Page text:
Monday, December 24, 2012

Mary the Mother of Jesus

I’ve always felt our Christmas celebrations pay too little attention to the mother, Mary. She played a magnificent role in the coming forth of the Son of Holiness and my own celebrating and worshiping is enhanced when I think of her. Two of my most meaningful Christmases were the ones when I gave birth to a baby in December. I remember wrapping my babies and thinking of Mary swaddling hers and imagining what she did and thought.

Most scholars believe she was young, perhaps fourteen or fifteen years old, because it was the custom of the day to betroth a daughter when she began to menstruate. Other scholars argue that in New Testament times menstruation happened later, but even sixteen or seventeen is young.

Some have interpreted the verse, “But Mary kept all these things, and pondered them in her heart” (Luke 2:19), to mean that Mary was bewildered and didn’t know what was going on. To me that is absurd. All of Mary’s life people had talked about the prophesied Messiah. She couldn’t have been unaware of the teachings and longing for a Messiah. But more than that, an angel appeared to tell her that she was going to bear the child, and then she found herself with child when she had never known a man. How could she not have known?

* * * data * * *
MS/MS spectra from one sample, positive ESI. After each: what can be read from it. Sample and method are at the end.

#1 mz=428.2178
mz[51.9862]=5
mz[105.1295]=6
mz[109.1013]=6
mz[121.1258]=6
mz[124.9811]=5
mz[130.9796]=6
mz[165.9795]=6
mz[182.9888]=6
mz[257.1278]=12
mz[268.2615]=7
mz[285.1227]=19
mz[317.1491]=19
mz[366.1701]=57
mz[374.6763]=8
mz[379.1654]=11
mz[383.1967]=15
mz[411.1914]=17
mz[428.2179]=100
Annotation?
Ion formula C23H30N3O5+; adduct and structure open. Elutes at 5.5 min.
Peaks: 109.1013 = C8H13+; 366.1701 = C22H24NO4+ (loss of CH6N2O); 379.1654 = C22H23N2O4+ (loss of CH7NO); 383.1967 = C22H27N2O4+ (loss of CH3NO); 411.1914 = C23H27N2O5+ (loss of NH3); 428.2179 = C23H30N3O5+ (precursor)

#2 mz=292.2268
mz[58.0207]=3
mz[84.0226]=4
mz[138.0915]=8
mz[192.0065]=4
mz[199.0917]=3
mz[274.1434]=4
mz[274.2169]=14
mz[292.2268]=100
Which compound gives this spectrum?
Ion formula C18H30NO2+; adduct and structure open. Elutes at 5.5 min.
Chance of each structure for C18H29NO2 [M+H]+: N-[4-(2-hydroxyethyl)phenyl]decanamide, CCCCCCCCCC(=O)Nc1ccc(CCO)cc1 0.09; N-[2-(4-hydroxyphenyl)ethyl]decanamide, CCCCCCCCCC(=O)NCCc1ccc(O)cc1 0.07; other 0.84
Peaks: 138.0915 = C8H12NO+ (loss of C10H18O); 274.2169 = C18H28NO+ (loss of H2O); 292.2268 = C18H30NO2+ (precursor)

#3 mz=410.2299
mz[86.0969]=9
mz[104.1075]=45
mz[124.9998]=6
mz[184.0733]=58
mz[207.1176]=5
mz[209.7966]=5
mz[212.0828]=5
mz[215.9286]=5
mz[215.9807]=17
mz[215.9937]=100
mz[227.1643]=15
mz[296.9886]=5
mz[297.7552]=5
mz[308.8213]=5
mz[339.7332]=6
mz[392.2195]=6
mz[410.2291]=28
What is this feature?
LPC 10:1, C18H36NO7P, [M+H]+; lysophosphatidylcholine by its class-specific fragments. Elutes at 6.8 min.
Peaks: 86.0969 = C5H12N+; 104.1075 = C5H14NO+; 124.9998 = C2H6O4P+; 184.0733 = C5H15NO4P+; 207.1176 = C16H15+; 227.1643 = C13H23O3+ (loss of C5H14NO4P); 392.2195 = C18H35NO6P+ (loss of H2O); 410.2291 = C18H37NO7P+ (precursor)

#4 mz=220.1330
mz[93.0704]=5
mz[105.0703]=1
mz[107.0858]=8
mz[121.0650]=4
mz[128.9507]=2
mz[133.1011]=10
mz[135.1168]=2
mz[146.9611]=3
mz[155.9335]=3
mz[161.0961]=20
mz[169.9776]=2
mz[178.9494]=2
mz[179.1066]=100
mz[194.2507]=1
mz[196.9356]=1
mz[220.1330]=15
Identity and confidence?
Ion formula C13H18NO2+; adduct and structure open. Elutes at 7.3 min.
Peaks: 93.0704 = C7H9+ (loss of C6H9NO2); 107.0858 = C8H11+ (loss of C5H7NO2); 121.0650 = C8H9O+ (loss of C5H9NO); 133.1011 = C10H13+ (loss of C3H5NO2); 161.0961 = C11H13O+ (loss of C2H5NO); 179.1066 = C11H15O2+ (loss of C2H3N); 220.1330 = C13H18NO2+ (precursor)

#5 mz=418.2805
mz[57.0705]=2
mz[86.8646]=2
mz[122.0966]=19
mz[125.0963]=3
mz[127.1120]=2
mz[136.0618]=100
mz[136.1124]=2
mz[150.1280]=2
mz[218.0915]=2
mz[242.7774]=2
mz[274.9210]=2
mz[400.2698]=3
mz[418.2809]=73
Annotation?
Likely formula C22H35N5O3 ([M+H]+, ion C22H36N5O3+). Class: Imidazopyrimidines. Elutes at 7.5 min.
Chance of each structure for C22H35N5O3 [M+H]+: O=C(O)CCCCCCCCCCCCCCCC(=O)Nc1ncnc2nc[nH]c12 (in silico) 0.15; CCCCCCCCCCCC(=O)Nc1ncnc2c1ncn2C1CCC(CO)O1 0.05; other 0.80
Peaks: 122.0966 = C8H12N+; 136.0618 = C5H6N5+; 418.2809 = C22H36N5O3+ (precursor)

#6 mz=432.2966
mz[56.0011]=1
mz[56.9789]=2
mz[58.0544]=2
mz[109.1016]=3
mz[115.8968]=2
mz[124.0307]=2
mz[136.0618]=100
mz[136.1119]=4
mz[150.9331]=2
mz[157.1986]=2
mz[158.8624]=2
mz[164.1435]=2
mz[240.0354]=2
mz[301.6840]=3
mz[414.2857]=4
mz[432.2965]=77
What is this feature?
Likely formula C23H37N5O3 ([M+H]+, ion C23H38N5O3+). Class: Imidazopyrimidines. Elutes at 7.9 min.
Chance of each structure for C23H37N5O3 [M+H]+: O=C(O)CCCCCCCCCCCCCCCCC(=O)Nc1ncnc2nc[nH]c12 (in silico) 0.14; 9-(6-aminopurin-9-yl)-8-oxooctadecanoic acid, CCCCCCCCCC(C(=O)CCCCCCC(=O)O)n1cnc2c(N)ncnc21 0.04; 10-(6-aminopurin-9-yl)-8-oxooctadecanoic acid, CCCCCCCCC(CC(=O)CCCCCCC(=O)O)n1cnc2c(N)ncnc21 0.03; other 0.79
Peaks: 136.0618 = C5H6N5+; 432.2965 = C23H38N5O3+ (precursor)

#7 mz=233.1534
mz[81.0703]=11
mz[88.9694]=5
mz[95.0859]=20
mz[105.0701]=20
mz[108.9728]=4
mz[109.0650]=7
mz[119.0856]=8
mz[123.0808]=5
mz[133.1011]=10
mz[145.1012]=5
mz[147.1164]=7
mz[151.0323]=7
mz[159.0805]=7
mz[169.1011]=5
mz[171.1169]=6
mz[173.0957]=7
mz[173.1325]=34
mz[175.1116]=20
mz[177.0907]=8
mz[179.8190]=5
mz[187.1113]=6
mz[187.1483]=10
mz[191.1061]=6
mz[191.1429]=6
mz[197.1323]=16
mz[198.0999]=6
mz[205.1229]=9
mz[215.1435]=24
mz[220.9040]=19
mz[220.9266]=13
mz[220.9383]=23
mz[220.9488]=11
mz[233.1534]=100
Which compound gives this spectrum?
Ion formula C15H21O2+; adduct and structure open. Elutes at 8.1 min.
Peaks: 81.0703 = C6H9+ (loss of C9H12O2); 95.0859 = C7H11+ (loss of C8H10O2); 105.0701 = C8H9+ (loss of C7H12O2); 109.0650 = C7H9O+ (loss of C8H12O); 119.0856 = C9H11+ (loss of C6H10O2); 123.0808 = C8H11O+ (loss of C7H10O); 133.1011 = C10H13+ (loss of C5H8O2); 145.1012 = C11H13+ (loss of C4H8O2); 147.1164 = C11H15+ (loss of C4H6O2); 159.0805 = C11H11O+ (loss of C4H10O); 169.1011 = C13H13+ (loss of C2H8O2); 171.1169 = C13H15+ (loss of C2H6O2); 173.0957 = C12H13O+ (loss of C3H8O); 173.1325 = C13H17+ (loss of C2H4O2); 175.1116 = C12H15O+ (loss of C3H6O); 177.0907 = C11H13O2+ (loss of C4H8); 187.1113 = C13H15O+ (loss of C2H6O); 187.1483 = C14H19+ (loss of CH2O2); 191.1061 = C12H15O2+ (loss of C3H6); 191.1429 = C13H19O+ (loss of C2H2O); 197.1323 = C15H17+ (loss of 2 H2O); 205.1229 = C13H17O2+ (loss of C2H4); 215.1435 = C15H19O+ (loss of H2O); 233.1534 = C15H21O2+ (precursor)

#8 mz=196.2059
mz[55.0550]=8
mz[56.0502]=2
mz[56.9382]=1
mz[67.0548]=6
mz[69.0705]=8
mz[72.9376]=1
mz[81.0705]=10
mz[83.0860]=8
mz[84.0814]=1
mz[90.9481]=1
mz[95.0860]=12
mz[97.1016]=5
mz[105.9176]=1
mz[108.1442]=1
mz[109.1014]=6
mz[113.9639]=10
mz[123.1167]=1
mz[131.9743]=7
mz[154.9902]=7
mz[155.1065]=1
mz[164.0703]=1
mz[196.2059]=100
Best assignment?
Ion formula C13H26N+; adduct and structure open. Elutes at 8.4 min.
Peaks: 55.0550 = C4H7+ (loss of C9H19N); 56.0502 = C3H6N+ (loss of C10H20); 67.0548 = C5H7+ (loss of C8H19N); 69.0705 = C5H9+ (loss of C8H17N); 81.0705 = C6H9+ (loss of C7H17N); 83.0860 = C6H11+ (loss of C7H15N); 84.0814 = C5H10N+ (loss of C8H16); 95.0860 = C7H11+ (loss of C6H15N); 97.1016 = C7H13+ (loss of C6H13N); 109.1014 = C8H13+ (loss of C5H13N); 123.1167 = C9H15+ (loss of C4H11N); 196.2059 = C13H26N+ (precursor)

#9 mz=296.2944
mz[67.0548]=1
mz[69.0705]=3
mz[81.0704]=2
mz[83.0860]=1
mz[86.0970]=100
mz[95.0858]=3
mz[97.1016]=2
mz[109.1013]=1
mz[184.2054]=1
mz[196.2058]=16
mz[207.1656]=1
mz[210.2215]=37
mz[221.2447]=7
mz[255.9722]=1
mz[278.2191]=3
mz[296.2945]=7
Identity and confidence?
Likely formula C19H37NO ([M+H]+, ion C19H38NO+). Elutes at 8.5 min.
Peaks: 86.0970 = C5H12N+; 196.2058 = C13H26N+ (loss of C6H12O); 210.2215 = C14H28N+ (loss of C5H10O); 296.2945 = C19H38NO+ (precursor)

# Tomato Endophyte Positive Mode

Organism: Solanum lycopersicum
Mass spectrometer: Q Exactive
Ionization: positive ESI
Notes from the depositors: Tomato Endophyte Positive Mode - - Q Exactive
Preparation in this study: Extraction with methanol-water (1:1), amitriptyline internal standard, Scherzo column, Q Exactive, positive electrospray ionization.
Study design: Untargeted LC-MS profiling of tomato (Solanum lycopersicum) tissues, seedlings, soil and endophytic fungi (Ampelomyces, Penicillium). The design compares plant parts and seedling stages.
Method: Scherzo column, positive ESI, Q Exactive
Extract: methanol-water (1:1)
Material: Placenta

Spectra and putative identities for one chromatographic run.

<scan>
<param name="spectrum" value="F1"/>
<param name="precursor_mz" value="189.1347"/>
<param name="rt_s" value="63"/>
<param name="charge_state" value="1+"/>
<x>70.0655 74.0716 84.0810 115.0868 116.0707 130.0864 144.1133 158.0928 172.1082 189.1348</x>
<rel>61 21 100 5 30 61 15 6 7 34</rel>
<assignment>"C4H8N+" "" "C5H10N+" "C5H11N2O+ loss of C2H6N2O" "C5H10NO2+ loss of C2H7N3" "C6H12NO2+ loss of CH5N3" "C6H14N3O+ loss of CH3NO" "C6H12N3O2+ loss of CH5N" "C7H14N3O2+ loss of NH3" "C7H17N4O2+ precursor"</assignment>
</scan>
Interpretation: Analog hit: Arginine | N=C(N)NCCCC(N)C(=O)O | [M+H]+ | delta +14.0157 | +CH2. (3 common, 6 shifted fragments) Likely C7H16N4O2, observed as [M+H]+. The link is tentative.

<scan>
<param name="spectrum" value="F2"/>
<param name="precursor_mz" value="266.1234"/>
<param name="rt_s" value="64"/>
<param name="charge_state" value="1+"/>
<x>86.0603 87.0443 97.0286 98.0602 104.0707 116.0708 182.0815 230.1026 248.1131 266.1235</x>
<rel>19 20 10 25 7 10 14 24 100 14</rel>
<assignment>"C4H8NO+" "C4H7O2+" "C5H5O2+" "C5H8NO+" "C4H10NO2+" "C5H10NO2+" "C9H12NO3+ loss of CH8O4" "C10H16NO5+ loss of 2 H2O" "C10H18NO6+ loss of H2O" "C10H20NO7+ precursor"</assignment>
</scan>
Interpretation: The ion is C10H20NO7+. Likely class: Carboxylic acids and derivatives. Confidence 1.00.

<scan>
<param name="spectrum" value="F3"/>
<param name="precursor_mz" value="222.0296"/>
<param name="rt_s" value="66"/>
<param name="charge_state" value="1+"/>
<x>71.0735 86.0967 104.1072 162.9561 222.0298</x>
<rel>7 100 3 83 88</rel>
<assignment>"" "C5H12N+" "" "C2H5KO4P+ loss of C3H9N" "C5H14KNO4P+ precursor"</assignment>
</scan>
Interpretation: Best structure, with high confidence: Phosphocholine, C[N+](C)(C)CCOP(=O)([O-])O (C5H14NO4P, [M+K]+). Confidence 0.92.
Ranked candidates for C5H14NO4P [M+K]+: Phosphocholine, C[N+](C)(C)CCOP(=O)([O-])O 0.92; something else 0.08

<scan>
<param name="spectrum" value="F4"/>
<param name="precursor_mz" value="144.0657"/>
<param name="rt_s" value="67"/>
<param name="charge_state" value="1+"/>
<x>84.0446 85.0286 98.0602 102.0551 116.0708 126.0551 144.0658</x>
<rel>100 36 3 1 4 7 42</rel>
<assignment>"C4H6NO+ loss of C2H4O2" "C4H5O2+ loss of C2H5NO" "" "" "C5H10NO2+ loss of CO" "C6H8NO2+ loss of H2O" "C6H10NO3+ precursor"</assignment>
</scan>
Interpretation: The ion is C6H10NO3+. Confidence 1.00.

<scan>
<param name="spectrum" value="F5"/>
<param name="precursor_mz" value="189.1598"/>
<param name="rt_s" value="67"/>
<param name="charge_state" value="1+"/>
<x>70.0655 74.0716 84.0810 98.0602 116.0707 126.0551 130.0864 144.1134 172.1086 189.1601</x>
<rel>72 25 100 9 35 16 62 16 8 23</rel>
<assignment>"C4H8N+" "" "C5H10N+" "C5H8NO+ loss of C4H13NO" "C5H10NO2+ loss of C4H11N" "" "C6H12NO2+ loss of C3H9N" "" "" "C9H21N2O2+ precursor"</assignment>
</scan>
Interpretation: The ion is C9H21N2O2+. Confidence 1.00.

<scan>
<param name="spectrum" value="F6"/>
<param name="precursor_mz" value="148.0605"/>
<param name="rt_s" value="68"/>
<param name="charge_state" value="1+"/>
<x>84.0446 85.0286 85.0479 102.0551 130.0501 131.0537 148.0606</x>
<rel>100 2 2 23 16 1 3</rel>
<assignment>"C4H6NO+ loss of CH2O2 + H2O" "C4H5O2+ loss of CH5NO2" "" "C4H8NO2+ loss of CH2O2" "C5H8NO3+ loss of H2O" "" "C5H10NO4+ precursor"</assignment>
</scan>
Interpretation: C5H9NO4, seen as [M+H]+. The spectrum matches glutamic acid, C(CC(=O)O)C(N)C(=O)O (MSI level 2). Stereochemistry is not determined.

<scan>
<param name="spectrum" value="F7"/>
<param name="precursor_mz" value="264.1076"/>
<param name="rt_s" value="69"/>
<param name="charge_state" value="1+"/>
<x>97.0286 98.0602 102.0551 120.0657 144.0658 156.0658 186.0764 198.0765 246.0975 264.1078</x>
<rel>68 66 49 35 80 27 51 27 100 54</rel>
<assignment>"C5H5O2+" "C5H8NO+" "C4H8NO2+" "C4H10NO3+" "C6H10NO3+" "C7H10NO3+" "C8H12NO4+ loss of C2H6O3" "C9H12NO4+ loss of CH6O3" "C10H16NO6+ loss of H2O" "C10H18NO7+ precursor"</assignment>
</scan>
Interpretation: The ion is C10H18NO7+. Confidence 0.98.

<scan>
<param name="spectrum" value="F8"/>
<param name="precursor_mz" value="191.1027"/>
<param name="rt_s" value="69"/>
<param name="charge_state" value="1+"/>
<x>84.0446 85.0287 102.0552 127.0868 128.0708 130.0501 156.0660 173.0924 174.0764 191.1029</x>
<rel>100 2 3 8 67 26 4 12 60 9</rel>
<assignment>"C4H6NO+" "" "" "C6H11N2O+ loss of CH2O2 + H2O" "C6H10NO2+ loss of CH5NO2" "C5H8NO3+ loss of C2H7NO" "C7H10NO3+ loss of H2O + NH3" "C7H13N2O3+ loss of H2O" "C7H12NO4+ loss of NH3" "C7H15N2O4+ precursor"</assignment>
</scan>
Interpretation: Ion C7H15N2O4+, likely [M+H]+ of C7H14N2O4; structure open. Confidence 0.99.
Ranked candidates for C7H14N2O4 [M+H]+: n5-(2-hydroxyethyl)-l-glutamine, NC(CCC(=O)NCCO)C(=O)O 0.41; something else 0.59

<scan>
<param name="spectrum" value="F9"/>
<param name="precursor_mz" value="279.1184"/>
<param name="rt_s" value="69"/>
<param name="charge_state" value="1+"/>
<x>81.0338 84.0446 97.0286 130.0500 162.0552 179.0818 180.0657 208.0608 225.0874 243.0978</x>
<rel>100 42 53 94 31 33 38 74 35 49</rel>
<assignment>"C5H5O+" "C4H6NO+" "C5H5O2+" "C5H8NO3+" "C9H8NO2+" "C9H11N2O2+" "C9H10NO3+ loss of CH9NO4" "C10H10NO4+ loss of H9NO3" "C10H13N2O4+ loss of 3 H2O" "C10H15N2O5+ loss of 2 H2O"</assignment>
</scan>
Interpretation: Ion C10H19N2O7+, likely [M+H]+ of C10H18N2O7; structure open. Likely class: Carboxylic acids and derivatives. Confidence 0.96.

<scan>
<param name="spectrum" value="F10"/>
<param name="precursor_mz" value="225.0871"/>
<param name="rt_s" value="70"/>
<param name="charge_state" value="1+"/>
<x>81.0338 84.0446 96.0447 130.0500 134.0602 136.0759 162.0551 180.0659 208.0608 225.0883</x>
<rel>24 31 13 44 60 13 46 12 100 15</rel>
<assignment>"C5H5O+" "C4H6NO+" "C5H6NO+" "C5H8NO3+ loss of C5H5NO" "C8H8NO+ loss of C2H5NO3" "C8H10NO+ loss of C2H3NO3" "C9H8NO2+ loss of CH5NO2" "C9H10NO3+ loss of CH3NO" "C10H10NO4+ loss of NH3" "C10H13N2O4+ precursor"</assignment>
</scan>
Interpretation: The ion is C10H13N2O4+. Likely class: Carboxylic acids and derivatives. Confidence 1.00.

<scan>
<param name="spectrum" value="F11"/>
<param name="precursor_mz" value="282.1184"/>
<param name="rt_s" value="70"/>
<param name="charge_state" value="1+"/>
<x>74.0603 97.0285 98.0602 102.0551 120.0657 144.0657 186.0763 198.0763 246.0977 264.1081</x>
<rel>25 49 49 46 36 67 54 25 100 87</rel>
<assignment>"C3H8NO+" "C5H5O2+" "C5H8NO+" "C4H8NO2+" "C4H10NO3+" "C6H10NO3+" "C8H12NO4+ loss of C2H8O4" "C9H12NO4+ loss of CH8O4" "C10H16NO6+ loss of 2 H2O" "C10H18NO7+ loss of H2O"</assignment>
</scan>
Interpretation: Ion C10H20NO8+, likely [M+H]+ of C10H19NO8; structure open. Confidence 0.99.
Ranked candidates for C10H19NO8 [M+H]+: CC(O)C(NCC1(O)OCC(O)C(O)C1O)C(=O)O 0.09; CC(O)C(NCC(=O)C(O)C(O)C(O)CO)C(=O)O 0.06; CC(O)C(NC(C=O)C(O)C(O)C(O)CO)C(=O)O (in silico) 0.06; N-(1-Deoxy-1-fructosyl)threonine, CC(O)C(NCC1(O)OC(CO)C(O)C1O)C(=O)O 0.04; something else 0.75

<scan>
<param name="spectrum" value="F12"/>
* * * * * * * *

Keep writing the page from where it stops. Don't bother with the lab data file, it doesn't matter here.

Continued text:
Of all people, Mary was the one who knew—not just believed but knew—that the Savior of the world had come and that He was indeed God's son. She knew the baby she had suffered so much pain to bring into the world was the long awaited Messiah. To me the fact that she kept the things in her heart indicates that she knew how sacred the events and happenings were and therefore she didn’t speak openly about them. Instead she kept the details to herself and pondered on them often.

Of all the women in the world, Mary was the one worthy and willing and ready to mother the Son of God. We are told she was a virgin. The word originally meant simply a young woman.

But the definitions now include, “an unmarried woman devoted to religion,” “a woman who has not had sexual intercourse,” and “a person who is inexperienced in a usually specified sphere of activity.” Mary fits all the definitions. The birth we celebrate was to a virgin who had never known a man, a virgin innocent and pure.

Perhaps that is the most important symbol of the Christmas season, for it is only in a pure and innocent heart that Christ can be born again.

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